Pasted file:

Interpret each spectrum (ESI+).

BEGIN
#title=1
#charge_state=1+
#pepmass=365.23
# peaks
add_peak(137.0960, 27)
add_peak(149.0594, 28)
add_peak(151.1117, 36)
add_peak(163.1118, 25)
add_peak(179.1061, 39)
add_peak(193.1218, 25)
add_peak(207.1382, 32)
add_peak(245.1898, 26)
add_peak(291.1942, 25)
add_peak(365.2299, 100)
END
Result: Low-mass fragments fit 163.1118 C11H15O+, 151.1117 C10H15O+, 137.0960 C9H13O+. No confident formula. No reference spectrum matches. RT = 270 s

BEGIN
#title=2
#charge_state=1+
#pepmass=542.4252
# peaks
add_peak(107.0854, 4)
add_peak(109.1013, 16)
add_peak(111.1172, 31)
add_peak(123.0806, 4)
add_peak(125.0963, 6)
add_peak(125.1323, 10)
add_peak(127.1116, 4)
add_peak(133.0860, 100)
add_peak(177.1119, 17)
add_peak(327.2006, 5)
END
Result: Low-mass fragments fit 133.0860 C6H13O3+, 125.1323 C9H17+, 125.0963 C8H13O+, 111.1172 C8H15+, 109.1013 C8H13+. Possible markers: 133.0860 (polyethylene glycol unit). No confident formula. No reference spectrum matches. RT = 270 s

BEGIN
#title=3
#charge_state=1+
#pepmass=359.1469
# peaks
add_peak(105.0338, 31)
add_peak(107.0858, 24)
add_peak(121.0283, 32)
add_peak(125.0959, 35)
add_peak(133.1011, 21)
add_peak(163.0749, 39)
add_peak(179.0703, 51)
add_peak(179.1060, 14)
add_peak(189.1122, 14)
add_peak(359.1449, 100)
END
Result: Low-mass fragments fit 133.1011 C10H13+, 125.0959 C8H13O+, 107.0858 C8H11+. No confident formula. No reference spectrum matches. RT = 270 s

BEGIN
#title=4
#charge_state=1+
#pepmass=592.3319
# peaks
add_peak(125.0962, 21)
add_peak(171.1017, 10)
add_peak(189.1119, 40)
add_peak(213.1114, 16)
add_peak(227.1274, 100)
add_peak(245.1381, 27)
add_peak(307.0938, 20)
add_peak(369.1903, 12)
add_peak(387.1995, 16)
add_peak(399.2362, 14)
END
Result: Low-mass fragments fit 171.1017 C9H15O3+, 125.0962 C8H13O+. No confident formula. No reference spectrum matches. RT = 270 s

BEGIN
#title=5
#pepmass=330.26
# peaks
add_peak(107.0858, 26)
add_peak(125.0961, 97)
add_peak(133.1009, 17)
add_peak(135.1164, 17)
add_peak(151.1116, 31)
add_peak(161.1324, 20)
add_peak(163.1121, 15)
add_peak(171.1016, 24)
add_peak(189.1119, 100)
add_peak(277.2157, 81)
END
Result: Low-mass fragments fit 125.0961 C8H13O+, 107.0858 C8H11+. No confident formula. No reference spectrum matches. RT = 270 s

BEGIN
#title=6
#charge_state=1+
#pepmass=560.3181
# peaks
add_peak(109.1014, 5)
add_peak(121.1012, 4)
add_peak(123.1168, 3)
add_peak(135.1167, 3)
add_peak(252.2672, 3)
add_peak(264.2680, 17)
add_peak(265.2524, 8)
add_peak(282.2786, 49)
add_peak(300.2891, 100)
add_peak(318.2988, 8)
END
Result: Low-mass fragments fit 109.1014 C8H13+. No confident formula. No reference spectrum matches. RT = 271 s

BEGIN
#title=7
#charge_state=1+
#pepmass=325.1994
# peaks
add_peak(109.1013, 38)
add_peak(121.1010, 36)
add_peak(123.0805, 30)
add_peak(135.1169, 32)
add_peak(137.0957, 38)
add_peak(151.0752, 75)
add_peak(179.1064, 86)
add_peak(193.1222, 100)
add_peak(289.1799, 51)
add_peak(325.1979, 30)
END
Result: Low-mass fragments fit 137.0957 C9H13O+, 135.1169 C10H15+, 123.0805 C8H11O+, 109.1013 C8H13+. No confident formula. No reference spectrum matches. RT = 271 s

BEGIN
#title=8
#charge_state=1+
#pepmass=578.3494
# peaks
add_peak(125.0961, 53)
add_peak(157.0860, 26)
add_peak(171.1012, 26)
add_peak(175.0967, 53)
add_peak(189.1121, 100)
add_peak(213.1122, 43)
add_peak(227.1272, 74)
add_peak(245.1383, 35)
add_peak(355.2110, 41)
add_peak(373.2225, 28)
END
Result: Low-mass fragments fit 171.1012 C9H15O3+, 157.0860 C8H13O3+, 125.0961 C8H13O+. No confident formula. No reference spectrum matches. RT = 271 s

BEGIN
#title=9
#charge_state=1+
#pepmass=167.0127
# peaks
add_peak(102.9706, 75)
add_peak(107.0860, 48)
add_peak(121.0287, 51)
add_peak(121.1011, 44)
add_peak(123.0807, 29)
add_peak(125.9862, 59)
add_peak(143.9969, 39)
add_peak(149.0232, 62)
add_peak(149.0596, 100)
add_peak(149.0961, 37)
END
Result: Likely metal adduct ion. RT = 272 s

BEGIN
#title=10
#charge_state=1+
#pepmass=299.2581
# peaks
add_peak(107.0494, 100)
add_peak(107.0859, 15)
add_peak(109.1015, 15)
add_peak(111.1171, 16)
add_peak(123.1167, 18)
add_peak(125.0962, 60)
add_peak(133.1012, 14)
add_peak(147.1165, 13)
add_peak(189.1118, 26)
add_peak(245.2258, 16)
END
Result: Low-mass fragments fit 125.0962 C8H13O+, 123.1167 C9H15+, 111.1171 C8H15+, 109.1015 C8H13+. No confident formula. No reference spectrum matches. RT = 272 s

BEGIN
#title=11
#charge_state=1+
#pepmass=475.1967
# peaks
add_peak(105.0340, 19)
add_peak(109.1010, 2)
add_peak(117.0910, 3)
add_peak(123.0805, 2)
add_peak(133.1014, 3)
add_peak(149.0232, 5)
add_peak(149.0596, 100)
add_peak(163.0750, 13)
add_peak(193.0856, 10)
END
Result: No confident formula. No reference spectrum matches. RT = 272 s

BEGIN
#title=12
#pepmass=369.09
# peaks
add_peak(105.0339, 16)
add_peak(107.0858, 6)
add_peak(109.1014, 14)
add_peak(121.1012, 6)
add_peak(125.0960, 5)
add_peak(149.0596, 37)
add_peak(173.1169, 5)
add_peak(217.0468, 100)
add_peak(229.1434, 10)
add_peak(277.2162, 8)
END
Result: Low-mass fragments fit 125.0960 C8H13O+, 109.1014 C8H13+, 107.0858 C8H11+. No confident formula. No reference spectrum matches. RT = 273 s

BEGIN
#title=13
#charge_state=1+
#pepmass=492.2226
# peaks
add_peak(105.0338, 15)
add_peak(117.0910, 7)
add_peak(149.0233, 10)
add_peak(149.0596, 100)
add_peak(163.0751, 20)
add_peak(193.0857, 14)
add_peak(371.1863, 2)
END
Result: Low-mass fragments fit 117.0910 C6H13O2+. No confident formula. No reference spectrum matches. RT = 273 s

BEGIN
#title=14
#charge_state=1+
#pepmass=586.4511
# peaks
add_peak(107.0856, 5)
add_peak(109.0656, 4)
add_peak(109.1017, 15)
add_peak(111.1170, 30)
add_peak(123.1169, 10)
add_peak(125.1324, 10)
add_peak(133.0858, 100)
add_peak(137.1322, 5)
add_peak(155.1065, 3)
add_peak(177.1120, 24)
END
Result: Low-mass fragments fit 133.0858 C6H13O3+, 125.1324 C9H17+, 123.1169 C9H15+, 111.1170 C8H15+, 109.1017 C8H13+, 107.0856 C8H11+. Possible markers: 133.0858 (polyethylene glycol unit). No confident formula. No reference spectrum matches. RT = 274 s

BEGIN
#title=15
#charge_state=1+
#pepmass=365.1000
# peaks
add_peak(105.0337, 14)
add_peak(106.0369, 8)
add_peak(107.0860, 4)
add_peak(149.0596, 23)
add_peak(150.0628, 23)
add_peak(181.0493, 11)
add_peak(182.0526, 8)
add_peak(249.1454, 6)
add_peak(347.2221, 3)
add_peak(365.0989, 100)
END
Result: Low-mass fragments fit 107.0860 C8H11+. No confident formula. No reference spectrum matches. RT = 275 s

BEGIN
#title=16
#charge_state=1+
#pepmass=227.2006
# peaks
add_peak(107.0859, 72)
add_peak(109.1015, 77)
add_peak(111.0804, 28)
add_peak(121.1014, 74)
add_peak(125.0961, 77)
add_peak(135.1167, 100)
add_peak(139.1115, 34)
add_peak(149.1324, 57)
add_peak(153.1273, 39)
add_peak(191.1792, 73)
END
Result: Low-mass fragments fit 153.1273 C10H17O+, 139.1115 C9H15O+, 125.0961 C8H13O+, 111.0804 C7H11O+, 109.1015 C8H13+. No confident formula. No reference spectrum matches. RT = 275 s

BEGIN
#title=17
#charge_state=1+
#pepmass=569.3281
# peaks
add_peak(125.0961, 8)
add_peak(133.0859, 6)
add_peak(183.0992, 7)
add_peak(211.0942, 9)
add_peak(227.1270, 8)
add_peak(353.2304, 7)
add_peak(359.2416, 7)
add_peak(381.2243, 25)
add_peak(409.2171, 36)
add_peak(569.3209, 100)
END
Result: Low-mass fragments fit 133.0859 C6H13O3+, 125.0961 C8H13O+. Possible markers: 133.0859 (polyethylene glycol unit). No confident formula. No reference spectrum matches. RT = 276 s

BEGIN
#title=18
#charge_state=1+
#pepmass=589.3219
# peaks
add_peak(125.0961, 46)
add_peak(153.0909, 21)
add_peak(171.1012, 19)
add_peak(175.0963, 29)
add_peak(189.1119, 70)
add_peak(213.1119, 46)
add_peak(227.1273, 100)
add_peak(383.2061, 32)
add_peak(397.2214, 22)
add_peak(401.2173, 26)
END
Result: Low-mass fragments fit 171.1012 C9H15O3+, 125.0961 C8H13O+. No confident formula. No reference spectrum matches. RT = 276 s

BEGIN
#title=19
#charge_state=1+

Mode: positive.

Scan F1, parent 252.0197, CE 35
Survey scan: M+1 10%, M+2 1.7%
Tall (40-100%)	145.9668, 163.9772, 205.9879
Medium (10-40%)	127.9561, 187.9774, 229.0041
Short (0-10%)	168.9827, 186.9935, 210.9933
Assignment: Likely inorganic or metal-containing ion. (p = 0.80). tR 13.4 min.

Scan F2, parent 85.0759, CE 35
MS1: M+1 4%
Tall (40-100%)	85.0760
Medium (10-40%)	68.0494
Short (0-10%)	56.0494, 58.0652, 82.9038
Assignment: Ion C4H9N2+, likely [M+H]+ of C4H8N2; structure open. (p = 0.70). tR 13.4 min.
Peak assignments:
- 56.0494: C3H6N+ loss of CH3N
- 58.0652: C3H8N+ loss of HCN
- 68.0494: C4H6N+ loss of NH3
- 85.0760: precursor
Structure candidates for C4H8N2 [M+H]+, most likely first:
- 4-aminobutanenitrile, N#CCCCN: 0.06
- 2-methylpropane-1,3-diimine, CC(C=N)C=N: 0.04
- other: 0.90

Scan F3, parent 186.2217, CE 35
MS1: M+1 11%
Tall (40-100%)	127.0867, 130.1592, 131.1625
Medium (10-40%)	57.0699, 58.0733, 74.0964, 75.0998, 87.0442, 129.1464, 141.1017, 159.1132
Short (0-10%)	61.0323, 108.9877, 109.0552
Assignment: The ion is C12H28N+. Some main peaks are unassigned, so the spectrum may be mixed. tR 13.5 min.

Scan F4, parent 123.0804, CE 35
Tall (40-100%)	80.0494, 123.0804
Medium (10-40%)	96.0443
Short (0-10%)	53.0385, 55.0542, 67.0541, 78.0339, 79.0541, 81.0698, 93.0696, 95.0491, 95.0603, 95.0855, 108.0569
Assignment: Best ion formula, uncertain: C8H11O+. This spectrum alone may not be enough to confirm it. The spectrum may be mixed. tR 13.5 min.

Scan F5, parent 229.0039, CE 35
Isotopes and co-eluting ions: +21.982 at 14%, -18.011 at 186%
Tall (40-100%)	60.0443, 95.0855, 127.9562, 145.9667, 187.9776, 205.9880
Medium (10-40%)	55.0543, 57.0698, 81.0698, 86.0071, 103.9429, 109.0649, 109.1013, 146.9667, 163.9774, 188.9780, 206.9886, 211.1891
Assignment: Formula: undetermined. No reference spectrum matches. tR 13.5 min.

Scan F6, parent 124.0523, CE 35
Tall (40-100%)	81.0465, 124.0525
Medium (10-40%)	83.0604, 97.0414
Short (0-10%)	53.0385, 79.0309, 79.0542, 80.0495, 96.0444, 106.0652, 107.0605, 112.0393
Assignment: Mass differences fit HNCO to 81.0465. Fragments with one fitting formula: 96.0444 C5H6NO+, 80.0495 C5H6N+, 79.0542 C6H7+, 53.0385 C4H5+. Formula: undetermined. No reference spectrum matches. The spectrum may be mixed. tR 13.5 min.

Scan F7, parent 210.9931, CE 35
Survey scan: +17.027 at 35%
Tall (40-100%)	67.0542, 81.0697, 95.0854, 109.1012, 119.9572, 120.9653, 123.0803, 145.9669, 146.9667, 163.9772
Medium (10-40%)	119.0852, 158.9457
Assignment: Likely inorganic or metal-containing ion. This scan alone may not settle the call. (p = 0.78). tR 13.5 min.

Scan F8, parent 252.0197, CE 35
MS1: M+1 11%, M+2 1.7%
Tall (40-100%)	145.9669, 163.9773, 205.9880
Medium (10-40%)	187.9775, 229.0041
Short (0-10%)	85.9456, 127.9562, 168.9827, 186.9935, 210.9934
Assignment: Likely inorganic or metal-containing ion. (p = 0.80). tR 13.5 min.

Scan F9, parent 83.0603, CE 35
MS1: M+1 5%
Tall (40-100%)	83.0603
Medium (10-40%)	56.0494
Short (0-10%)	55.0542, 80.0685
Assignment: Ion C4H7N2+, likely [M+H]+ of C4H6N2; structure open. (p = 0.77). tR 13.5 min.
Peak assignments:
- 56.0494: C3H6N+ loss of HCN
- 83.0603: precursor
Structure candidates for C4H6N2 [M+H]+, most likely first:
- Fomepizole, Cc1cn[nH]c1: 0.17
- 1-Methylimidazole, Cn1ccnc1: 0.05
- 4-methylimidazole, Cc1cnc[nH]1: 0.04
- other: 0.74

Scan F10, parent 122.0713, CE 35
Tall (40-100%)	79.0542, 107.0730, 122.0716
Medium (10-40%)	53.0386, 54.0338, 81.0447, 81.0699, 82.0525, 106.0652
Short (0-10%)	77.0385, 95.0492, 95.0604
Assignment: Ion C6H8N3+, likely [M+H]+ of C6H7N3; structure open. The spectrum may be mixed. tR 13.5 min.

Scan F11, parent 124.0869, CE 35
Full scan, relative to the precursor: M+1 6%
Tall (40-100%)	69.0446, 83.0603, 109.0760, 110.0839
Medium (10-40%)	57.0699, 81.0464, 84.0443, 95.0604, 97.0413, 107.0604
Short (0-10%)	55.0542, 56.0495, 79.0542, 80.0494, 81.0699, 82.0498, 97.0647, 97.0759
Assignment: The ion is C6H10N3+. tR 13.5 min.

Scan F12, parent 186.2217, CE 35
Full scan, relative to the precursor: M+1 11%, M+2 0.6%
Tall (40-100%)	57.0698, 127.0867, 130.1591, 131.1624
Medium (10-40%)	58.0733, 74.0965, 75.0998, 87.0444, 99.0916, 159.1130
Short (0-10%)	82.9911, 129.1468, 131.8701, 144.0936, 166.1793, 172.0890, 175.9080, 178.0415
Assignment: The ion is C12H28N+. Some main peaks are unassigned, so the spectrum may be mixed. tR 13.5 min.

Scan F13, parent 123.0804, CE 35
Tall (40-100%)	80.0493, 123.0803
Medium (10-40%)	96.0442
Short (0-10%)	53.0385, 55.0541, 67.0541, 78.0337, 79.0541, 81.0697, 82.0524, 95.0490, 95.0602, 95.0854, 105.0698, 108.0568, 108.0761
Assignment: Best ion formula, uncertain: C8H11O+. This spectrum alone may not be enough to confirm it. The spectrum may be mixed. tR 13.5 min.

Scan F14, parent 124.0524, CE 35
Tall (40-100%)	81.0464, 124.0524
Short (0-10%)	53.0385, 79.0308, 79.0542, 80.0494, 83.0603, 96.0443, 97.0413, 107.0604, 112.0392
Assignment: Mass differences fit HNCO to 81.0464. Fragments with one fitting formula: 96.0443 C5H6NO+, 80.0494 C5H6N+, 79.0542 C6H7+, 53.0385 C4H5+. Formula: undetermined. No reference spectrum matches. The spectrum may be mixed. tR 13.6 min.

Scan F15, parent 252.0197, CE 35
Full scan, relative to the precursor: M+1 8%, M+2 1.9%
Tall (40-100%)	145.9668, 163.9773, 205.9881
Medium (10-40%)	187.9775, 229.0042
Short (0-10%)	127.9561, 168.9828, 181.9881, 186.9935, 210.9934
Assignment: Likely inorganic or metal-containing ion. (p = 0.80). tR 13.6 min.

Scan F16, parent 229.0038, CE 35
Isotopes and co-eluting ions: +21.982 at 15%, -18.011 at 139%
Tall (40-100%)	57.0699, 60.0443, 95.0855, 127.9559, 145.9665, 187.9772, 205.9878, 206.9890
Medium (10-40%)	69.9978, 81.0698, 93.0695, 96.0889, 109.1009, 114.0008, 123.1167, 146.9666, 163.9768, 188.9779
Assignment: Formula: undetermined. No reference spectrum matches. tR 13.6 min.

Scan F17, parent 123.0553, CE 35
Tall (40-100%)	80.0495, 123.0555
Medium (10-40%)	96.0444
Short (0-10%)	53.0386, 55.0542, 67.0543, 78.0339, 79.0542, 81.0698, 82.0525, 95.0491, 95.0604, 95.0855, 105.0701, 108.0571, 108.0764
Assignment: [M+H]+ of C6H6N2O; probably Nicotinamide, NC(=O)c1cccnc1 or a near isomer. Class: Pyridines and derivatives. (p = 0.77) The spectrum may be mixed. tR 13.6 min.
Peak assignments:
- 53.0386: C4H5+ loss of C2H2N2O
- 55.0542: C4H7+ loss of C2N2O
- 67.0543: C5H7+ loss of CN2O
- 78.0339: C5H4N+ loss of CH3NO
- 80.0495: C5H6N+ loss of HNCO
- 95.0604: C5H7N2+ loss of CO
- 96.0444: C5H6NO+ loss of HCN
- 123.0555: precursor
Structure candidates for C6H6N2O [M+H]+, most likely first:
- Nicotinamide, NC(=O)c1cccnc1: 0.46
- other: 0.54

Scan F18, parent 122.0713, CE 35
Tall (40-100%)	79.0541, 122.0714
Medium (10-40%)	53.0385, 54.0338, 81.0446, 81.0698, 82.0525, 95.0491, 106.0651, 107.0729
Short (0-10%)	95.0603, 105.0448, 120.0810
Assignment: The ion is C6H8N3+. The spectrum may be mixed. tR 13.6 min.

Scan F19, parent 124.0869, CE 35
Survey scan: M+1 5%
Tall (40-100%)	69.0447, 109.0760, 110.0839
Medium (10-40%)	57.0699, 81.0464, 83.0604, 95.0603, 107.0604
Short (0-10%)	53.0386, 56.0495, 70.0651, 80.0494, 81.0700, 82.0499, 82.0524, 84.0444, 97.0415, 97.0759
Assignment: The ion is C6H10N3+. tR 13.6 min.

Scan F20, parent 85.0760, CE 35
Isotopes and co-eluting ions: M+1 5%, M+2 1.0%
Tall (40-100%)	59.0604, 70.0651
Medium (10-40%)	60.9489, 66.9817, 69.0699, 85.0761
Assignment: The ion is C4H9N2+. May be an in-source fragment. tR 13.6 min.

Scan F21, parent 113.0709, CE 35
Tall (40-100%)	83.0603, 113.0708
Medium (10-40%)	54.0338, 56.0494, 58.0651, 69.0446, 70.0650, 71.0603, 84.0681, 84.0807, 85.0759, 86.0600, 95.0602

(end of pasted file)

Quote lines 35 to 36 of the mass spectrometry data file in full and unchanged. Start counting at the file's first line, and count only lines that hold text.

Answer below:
Result: Low-mass fragments fit 133.0860 C6H13O3+, 125.1323 C9H17+, 125.0963 C8H13O+, 111.1172 C8H15+, 109.1013 C8H13+. Possible markers: 133.0860 (polyethylene glycol unit). No confident formula. No reference spectrum matches. RT = 270 s

BEGIN